For today’s session of The Bugs Bunny Appreciation Society, I surrender the podium to Premiere film critic Glenn Kenny, whose blog In The Company of Glenn offers startling revelations about the voice work done for Pete Puma, the “uber-grotesque” heavy in the 1952 cartoon “Rabbit’s Kin”:
One cartoon we were particularly fascinated by was the 1952 Looney Tune Rabbit’s Kin. It was actually one of the handful of ’50s-era Tunes we were really into, being such Golden Age purists and all, and our enthusiasm for it stemmed from one thing: its villain, the uber-grotesque Pete Puma, from whom Bugs protects an adorably wide-eyed baby bunny. The Puma had a supremely goofy voice and a habit of punctuating his sentences with an extended, high-pitched whine that my cronies and I delighted in impersonating. (We did so frequently enough that the women in our lives were soon pursuaded that our mental conditions were far more serious than they had initially perceived.) Naifs that we were, we wondered how, precisely, cartoon voice maestro Mel Blanc had come up with the effect. As it happened, Blanc came to lecture at William Paterson College in 1980 and during the Q&A one of us asked him about the Puma. We were flummoxed that he had zero recollection of the character. Had Mel gone senile? No. I believe it was Barre, who had/has a fairly astonishing expertise in recorded comedy of the late ’50s-early ’60s, who unearthed the fact that is was Stan Freberg—who also conceived The Three Little Bops for Warners’ cartoon division—who embued the Puma with the power of gnarled speech.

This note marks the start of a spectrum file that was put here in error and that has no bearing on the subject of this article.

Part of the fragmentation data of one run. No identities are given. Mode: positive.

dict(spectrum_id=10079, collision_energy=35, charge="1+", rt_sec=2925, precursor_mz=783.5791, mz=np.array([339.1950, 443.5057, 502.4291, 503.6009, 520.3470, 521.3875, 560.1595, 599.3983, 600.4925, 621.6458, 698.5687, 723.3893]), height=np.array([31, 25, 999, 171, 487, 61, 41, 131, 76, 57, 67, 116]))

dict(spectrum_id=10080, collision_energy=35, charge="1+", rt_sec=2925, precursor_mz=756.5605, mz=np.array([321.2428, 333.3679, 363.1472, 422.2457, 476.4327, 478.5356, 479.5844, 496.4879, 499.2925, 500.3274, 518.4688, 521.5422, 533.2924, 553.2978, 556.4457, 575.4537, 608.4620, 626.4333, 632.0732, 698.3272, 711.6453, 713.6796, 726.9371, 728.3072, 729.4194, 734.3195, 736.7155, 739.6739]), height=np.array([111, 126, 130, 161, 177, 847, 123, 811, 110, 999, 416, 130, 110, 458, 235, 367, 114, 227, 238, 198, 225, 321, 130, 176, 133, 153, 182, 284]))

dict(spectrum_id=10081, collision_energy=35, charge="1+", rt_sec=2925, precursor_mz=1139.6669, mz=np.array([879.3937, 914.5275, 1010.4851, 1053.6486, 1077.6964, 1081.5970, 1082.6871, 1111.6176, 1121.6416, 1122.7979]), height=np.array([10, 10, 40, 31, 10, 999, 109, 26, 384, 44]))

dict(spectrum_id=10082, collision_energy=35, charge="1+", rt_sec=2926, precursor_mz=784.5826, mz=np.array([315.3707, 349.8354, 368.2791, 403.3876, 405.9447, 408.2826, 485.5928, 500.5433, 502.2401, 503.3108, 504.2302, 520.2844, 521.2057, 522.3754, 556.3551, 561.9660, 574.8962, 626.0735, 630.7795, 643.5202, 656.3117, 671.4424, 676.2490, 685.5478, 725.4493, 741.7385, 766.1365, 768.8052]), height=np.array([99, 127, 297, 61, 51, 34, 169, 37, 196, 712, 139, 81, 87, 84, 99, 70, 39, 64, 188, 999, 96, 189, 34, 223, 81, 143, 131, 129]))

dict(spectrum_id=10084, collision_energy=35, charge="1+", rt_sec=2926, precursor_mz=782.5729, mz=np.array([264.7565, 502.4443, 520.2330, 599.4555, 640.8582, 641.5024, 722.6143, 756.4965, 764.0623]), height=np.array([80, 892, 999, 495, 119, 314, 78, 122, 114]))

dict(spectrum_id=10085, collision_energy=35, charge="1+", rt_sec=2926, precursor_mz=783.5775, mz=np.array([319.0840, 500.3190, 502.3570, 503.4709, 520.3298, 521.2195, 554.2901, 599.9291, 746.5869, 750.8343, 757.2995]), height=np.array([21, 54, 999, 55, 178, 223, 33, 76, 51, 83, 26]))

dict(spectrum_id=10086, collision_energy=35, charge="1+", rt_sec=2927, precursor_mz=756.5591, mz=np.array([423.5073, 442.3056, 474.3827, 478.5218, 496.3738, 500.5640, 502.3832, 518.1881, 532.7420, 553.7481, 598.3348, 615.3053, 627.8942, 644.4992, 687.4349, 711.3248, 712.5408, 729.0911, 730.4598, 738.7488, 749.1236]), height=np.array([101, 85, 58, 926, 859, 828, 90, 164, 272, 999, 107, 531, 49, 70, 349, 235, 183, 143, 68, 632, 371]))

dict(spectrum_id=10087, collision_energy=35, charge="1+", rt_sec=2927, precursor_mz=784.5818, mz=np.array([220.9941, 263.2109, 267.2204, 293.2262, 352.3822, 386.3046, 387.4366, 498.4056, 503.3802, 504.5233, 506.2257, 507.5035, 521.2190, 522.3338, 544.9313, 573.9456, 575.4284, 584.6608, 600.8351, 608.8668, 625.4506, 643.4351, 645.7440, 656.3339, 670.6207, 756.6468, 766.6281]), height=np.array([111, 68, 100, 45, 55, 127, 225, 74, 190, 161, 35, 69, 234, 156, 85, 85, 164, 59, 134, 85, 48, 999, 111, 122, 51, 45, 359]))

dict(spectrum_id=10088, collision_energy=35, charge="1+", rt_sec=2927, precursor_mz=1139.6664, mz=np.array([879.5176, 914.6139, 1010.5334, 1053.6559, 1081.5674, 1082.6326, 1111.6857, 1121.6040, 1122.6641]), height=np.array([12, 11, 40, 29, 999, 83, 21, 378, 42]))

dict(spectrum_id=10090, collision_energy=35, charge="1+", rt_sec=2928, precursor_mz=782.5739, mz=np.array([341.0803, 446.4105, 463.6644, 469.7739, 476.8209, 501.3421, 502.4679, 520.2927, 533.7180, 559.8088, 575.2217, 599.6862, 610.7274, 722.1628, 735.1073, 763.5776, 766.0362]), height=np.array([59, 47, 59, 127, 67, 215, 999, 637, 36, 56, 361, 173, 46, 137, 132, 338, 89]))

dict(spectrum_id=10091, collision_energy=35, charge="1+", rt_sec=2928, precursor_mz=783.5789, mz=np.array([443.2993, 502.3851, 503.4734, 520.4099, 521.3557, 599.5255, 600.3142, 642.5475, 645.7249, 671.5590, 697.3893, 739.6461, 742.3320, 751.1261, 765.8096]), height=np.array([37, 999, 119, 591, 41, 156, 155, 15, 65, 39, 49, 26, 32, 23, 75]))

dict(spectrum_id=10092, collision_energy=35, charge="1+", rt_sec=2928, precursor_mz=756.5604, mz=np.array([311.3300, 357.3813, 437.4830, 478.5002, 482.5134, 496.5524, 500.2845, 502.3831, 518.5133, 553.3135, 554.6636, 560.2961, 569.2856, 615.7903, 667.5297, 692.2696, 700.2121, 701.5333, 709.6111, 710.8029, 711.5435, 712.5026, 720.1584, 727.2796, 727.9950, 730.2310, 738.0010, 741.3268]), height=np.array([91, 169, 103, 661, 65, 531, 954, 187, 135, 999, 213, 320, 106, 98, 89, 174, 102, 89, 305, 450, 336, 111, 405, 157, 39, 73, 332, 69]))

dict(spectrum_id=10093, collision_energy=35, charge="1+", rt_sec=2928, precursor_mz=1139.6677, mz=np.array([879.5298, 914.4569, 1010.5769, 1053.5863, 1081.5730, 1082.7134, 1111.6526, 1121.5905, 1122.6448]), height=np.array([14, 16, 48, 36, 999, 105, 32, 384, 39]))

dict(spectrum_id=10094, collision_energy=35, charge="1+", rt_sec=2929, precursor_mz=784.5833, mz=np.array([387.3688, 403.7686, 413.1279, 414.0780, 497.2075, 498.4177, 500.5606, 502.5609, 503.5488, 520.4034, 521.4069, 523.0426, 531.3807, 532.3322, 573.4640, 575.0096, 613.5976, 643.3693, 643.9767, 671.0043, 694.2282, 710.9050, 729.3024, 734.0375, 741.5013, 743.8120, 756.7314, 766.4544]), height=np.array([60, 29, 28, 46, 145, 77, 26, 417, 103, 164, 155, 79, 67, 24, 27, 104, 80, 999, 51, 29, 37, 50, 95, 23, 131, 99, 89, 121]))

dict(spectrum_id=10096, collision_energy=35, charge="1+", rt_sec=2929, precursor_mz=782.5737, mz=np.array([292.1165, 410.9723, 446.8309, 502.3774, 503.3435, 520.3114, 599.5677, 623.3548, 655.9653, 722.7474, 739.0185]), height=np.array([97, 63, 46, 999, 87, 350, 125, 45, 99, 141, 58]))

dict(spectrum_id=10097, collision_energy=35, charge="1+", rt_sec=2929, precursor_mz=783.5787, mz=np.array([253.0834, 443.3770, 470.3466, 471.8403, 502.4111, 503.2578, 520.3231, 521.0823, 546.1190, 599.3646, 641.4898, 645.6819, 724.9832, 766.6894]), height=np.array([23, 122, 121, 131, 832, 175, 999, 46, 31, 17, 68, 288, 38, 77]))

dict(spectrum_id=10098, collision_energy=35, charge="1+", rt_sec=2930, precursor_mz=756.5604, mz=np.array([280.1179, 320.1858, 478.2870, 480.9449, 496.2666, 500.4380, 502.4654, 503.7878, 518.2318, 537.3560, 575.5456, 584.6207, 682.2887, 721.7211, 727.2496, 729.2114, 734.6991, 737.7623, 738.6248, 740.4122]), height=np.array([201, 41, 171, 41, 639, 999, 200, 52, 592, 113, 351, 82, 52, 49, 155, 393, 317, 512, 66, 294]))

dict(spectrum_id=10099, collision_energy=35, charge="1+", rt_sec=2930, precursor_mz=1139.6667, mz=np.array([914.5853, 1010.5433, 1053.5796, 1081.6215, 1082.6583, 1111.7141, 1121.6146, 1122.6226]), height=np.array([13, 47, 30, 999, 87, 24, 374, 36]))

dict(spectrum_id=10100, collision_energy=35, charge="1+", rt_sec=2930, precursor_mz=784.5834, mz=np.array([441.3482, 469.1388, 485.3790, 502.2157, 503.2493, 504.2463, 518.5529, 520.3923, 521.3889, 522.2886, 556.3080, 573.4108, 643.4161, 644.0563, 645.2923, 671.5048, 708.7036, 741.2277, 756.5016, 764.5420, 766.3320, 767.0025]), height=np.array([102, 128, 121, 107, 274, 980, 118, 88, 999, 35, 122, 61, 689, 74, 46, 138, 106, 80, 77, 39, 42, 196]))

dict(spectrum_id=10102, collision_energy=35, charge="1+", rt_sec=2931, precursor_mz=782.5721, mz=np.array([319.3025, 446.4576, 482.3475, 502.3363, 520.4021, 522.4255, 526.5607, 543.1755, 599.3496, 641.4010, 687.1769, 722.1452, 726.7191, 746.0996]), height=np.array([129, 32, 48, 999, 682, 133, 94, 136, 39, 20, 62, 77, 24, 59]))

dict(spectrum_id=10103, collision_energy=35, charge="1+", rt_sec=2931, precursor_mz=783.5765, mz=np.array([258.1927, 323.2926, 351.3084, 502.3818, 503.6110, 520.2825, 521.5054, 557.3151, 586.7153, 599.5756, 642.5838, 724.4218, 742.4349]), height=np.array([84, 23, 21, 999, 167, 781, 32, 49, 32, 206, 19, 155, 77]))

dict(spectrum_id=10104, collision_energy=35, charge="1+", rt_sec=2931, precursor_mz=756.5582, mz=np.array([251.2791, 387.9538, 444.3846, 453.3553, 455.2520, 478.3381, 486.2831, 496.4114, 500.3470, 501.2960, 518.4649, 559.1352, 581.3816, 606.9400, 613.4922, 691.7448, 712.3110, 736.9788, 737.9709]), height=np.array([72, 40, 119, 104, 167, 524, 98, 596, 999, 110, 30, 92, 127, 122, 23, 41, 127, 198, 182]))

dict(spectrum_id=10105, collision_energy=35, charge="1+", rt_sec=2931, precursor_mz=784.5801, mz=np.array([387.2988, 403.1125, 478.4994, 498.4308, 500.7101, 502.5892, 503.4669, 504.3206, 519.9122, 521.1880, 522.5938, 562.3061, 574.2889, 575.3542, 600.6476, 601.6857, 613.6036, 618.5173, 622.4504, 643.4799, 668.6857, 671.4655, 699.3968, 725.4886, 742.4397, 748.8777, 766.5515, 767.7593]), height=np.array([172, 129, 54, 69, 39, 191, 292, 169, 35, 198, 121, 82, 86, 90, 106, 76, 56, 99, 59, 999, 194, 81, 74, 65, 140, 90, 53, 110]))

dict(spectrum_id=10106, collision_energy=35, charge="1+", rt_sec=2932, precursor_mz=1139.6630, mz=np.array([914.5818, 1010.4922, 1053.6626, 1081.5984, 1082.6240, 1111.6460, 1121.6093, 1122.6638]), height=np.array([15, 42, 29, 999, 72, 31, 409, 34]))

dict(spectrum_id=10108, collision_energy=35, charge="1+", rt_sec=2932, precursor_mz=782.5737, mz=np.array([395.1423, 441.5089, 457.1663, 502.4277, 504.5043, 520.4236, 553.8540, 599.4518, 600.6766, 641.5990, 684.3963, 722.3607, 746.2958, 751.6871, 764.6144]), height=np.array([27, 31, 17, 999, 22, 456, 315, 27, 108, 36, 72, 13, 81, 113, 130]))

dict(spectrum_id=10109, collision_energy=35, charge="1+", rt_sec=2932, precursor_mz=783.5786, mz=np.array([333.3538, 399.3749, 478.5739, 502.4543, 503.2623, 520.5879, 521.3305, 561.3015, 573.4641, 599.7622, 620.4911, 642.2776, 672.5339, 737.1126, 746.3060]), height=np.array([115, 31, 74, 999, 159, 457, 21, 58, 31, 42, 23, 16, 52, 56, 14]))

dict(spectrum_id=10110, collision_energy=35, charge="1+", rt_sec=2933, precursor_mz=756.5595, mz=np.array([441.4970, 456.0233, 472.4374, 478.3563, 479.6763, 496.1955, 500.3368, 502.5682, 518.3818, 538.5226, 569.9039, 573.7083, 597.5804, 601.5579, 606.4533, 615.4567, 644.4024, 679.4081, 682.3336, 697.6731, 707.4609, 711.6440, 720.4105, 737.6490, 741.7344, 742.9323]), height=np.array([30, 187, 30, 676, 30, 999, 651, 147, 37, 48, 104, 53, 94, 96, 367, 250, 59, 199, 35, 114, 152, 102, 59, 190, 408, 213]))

Stan Freberg on a Bugs Bunny cartoon! Who’d a thunk it? Here’s a little refresher:
You’ll have to read the full Kenny post to get more good stuff on Patti Smith and how Pete Puma provided him with an in just when he needed it most.